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Workforce Planning and Management

Women Engineers Are Still A Rarity

Recently there’s been a spate of tech companies releasing information on the diversity (or lack thereof) of their workforces. The average male to female ratio at the likes of Google, Facebook, Yahoo!, LinkedIn, Twitter and Pinterest is around 2:1, give or take a few percentage points. But when you drill to actual tech roles that number drops significantly.

Just 10% of the roles at Twitter are filled by women, while at Facebook and Yahoo! the figures rise to 15%. Google (17%) and LinkedIn (17%) fair little better, while Pinterest is the runaway leader with a male to female ratio of ever-so-slightly-better-than-5:1 in tech roles.

It’s an issue that Pinterest’s Tracy Chou has taken to heart. “In raw numbers, are there actually more technical women in industry now than before? Is the percentage of women in engineering going up? What’s working? Is anything? Does anybody know?” she asks in a Medium post. To help bring clarity to an issue often full of estimates, she’s created a spreadsheet on Github where companies can reveal the numbers of women, and male to female ratio of their engineers. So what do the numbers look like? Not great.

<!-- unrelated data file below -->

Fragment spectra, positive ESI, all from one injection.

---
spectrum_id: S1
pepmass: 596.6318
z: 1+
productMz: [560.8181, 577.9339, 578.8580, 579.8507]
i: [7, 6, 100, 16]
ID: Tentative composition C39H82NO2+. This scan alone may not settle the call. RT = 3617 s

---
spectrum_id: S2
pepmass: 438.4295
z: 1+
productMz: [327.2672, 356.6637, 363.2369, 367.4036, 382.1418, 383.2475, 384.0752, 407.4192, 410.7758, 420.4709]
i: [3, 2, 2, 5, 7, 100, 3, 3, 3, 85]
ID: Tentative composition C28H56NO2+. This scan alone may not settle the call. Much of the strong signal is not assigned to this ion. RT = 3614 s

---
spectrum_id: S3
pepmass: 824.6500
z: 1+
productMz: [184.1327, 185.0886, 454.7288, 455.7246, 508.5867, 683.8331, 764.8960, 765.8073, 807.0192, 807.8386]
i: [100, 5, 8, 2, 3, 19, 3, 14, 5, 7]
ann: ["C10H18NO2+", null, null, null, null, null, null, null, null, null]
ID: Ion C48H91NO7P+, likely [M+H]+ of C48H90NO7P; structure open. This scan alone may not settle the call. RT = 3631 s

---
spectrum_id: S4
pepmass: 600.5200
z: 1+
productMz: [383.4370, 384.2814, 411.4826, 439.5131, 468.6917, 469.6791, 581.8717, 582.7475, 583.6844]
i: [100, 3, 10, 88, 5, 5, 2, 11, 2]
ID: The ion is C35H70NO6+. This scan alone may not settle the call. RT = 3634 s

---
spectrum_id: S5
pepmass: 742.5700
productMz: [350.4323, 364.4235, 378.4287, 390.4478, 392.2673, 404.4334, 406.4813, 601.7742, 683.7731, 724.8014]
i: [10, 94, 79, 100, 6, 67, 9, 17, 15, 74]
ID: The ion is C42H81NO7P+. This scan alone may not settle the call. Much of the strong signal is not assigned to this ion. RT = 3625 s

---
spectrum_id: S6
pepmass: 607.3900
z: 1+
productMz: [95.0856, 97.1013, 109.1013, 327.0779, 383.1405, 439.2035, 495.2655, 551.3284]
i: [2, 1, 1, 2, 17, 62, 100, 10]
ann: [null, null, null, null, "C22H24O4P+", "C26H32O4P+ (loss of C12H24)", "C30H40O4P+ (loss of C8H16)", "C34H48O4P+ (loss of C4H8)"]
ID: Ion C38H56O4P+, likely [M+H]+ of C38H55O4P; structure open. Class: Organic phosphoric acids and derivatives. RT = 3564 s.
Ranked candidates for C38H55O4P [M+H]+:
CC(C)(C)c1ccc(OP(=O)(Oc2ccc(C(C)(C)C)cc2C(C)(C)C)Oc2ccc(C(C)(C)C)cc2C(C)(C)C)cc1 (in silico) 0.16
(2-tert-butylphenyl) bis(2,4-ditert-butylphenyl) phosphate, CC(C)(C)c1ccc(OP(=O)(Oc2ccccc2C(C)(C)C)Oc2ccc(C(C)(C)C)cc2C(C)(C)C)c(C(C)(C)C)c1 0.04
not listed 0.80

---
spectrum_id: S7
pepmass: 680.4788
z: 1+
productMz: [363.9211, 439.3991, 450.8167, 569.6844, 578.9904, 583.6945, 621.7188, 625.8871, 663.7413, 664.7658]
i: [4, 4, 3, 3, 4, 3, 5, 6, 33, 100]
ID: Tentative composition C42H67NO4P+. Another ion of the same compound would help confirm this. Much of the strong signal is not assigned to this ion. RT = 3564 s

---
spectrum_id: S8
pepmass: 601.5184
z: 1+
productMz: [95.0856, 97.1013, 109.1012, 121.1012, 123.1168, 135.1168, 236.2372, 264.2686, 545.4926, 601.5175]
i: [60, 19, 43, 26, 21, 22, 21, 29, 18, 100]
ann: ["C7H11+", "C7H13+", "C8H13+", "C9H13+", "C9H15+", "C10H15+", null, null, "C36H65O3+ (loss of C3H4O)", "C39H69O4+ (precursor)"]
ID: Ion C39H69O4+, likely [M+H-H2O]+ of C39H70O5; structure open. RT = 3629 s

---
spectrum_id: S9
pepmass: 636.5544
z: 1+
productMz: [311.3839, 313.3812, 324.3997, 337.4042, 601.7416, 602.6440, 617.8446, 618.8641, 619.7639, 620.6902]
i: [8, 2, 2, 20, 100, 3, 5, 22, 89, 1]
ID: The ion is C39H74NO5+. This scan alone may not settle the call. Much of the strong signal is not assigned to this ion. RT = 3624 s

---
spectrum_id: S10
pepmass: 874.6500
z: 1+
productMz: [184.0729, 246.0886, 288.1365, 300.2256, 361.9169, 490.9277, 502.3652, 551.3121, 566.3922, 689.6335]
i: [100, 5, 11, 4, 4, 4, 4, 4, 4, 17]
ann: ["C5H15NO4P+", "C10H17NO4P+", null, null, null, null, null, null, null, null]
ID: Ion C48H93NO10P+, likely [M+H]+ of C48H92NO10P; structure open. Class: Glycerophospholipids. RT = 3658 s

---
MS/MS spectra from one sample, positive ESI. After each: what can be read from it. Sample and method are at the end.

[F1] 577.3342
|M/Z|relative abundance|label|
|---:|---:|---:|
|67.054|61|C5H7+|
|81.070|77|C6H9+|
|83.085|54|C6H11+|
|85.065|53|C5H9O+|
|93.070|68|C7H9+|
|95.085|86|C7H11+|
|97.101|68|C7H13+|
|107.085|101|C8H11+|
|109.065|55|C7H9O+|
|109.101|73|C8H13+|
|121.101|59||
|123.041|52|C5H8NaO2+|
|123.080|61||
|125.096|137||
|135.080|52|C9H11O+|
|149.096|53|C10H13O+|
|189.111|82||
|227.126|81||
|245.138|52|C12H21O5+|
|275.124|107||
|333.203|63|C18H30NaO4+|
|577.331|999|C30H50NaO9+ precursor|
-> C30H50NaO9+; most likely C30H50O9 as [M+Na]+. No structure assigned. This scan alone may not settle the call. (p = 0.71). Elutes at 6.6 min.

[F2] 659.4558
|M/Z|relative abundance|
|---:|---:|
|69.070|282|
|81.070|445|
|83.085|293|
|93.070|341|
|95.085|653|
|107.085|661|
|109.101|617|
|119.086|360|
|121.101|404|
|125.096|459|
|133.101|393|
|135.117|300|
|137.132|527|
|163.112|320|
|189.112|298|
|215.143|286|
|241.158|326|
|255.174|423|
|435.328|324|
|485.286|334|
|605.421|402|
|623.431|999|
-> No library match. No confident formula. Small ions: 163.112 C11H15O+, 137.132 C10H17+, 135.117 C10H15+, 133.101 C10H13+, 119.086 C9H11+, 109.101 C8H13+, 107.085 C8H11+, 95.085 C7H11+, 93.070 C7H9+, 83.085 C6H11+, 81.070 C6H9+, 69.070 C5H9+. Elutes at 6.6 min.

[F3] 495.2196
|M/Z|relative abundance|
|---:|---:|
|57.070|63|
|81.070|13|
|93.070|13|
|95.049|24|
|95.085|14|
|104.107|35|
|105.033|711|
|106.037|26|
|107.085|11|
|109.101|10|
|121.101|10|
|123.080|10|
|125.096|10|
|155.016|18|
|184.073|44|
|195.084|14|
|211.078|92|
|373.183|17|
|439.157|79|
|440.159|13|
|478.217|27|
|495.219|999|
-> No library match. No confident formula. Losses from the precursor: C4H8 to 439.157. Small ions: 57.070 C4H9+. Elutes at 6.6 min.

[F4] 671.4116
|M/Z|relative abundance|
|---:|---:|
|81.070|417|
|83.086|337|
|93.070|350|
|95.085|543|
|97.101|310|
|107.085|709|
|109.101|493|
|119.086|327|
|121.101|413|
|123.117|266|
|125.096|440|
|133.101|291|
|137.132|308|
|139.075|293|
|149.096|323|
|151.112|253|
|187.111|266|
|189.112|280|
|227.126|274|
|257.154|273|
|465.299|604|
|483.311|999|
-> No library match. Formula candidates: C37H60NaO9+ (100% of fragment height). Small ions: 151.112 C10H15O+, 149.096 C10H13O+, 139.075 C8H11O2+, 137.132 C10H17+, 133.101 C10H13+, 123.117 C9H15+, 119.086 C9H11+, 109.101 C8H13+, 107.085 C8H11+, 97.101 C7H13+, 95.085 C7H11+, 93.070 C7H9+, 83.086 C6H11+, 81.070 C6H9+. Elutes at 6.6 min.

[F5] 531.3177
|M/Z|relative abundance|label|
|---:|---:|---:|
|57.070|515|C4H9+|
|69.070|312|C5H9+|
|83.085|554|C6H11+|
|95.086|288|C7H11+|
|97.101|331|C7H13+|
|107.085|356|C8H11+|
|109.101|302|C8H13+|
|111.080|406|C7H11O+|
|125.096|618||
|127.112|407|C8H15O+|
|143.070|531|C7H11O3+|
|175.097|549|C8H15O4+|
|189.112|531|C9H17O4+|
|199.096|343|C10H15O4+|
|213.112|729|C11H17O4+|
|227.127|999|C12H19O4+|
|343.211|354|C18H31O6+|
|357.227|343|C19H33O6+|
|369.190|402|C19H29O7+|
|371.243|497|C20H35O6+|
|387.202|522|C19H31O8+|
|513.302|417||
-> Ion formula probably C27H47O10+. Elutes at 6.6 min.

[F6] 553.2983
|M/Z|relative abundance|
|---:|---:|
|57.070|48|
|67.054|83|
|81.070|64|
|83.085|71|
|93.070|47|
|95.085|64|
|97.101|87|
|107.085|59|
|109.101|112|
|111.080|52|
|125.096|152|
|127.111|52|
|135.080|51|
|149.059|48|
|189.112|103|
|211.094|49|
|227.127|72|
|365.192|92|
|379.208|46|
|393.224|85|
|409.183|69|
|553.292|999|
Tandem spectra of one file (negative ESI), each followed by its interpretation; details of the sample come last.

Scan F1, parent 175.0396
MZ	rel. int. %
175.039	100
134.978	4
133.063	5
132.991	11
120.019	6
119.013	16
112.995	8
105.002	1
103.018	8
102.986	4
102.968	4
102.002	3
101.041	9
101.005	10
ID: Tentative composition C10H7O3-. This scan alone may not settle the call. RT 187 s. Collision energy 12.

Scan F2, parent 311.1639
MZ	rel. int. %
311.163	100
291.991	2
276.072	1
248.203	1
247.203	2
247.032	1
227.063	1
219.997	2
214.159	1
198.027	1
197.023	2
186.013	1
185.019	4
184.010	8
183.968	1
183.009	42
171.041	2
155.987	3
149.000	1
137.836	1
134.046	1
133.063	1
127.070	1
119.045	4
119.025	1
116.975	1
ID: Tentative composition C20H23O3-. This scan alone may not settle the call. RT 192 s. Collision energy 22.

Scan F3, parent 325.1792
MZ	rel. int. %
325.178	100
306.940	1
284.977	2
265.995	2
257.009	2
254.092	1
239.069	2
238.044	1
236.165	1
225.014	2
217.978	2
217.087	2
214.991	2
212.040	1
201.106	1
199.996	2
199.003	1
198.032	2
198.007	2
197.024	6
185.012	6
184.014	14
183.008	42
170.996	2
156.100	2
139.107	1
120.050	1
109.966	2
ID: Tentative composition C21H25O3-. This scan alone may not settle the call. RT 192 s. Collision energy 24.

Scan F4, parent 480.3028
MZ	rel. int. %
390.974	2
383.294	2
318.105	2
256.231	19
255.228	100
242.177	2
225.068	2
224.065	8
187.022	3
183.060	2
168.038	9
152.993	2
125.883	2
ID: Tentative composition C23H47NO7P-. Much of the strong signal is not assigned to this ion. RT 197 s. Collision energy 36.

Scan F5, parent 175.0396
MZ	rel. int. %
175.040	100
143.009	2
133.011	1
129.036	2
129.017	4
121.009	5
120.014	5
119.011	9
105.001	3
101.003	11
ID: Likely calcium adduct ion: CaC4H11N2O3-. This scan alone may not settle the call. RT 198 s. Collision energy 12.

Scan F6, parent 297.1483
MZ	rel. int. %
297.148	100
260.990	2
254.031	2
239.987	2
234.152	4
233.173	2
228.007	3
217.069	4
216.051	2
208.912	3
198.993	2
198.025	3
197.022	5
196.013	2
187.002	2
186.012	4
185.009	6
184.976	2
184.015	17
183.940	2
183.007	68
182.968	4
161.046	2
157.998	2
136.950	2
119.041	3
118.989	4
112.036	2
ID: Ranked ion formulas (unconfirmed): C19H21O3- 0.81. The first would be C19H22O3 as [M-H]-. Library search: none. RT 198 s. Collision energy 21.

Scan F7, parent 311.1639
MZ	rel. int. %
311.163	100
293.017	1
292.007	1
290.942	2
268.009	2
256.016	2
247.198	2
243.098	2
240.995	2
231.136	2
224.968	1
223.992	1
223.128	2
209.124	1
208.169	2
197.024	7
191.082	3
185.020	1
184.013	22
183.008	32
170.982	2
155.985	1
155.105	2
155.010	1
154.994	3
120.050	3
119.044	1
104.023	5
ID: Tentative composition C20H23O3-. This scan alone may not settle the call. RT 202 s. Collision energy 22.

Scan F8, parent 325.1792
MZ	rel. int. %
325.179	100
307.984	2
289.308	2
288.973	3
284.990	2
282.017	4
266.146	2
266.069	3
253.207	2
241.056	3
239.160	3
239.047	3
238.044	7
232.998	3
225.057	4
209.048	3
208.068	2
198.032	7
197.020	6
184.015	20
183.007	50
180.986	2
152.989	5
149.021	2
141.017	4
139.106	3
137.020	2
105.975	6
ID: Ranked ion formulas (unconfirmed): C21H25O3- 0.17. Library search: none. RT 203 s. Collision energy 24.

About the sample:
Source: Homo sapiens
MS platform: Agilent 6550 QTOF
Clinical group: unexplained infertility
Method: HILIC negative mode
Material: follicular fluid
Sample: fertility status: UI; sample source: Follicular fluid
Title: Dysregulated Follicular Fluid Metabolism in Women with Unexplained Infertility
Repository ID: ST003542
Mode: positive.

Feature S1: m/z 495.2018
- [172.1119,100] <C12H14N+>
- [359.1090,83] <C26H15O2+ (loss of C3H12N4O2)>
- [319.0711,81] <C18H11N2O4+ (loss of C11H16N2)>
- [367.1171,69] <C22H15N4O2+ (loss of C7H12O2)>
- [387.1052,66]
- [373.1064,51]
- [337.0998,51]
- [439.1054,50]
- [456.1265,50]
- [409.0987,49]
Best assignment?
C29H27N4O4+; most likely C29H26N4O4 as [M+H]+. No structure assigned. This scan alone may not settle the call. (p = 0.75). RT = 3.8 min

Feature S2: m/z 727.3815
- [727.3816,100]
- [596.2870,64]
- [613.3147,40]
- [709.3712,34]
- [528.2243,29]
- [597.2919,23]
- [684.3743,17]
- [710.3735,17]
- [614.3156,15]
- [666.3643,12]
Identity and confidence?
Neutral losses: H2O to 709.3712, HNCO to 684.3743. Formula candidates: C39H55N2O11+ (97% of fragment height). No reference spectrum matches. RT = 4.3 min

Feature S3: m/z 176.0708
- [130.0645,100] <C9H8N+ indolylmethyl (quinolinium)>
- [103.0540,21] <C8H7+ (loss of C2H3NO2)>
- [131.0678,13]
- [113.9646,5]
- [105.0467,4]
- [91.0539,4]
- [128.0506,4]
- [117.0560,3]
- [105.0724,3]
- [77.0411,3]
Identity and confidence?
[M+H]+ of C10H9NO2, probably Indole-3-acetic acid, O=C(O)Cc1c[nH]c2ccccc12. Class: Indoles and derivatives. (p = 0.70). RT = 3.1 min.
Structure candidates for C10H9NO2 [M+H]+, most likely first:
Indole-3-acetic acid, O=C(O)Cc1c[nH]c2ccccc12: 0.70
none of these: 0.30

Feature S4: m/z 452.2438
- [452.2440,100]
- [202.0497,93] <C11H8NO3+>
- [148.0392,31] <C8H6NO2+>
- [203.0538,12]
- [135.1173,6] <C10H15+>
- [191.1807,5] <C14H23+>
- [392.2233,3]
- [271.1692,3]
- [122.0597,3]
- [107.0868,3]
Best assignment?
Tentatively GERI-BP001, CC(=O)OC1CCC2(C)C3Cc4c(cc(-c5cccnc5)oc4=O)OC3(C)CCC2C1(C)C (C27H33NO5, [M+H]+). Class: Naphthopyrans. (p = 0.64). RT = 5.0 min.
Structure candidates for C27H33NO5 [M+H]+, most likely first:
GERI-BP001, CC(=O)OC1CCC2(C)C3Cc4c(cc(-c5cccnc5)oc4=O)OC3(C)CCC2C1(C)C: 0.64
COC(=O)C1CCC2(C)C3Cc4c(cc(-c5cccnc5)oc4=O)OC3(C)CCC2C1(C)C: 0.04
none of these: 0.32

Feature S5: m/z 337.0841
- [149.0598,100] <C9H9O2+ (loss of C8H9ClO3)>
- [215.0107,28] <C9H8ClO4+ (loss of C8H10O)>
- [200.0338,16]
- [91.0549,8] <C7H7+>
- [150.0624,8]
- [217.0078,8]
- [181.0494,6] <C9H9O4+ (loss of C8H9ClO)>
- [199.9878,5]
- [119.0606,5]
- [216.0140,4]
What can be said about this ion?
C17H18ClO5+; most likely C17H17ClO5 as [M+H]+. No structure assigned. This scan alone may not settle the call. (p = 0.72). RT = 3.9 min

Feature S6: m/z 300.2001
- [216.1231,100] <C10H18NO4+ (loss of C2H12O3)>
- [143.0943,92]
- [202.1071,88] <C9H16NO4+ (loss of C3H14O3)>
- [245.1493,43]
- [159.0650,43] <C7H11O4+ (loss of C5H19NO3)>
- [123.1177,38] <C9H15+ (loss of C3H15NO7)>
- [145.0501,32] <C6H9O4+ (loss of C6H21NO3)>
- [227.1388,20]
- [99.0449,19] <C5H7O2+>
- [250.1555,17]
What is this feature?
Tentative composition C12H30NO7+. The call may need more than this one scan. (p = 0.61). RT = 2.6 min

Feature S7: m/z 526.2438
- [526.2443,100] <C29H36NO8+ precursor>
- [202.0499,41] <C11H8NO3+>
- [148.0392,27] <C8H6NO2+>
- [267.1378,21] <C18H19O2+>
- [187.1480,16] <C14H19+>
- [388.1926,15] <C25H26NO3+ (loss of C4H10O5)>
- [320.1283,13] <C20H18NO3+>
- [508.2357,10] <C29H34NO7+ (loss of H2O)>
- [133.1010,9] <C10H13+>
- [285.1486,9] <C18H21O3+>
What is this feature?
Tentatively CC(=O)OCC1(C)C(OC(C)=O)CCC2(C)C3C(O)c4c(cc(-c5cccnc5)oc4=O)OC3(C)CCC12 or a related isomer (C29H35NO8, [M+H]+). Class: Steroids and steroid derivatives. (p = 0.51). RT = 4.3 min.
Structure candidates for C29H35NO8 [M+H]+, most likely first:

The page has data on 6598 engineers from 170 companies including the likes of Mozilla, Qualcomm, Dropbox and Flickr. Of those 6000-odd engineers, just 996 are women, and the average engineering team is just 15% female. So by those low standards, Pinterest (as well as Google & LinkedIn to a lesser extent) is ahead of the game and both Facebook and Yahoo! are average yet Twitter is still way behind.

Startups Leading The Way

The numbers vary wildly from large companies to tiny startups. Of the 12 companies with more than 100 engineers, the percentage of female engineers within teams drops to 12%. ThoughtWork’s 1425 engineers boast an almost respectable 24% of women amongst their ranks, while the 271 engineers in Qualcomm’s Austin office are just 6% female.

There are 64 startups with 10 or less engineers also on the list, totalling 335 engineers - 22% of which are women. While that’s a much better average, the numbers do vary by a large margin - three have all women teams while 18 have an entirely male engineering team.

Finding out why there’s such an imbalance in so many companies is another story altogether, but shedding some light on the problem is best way to start.

 

 

 

 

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Dan Swinhoe

Dan is a journalist at CSO Online. Previously he was Senior Staff Writer at IDG Connect.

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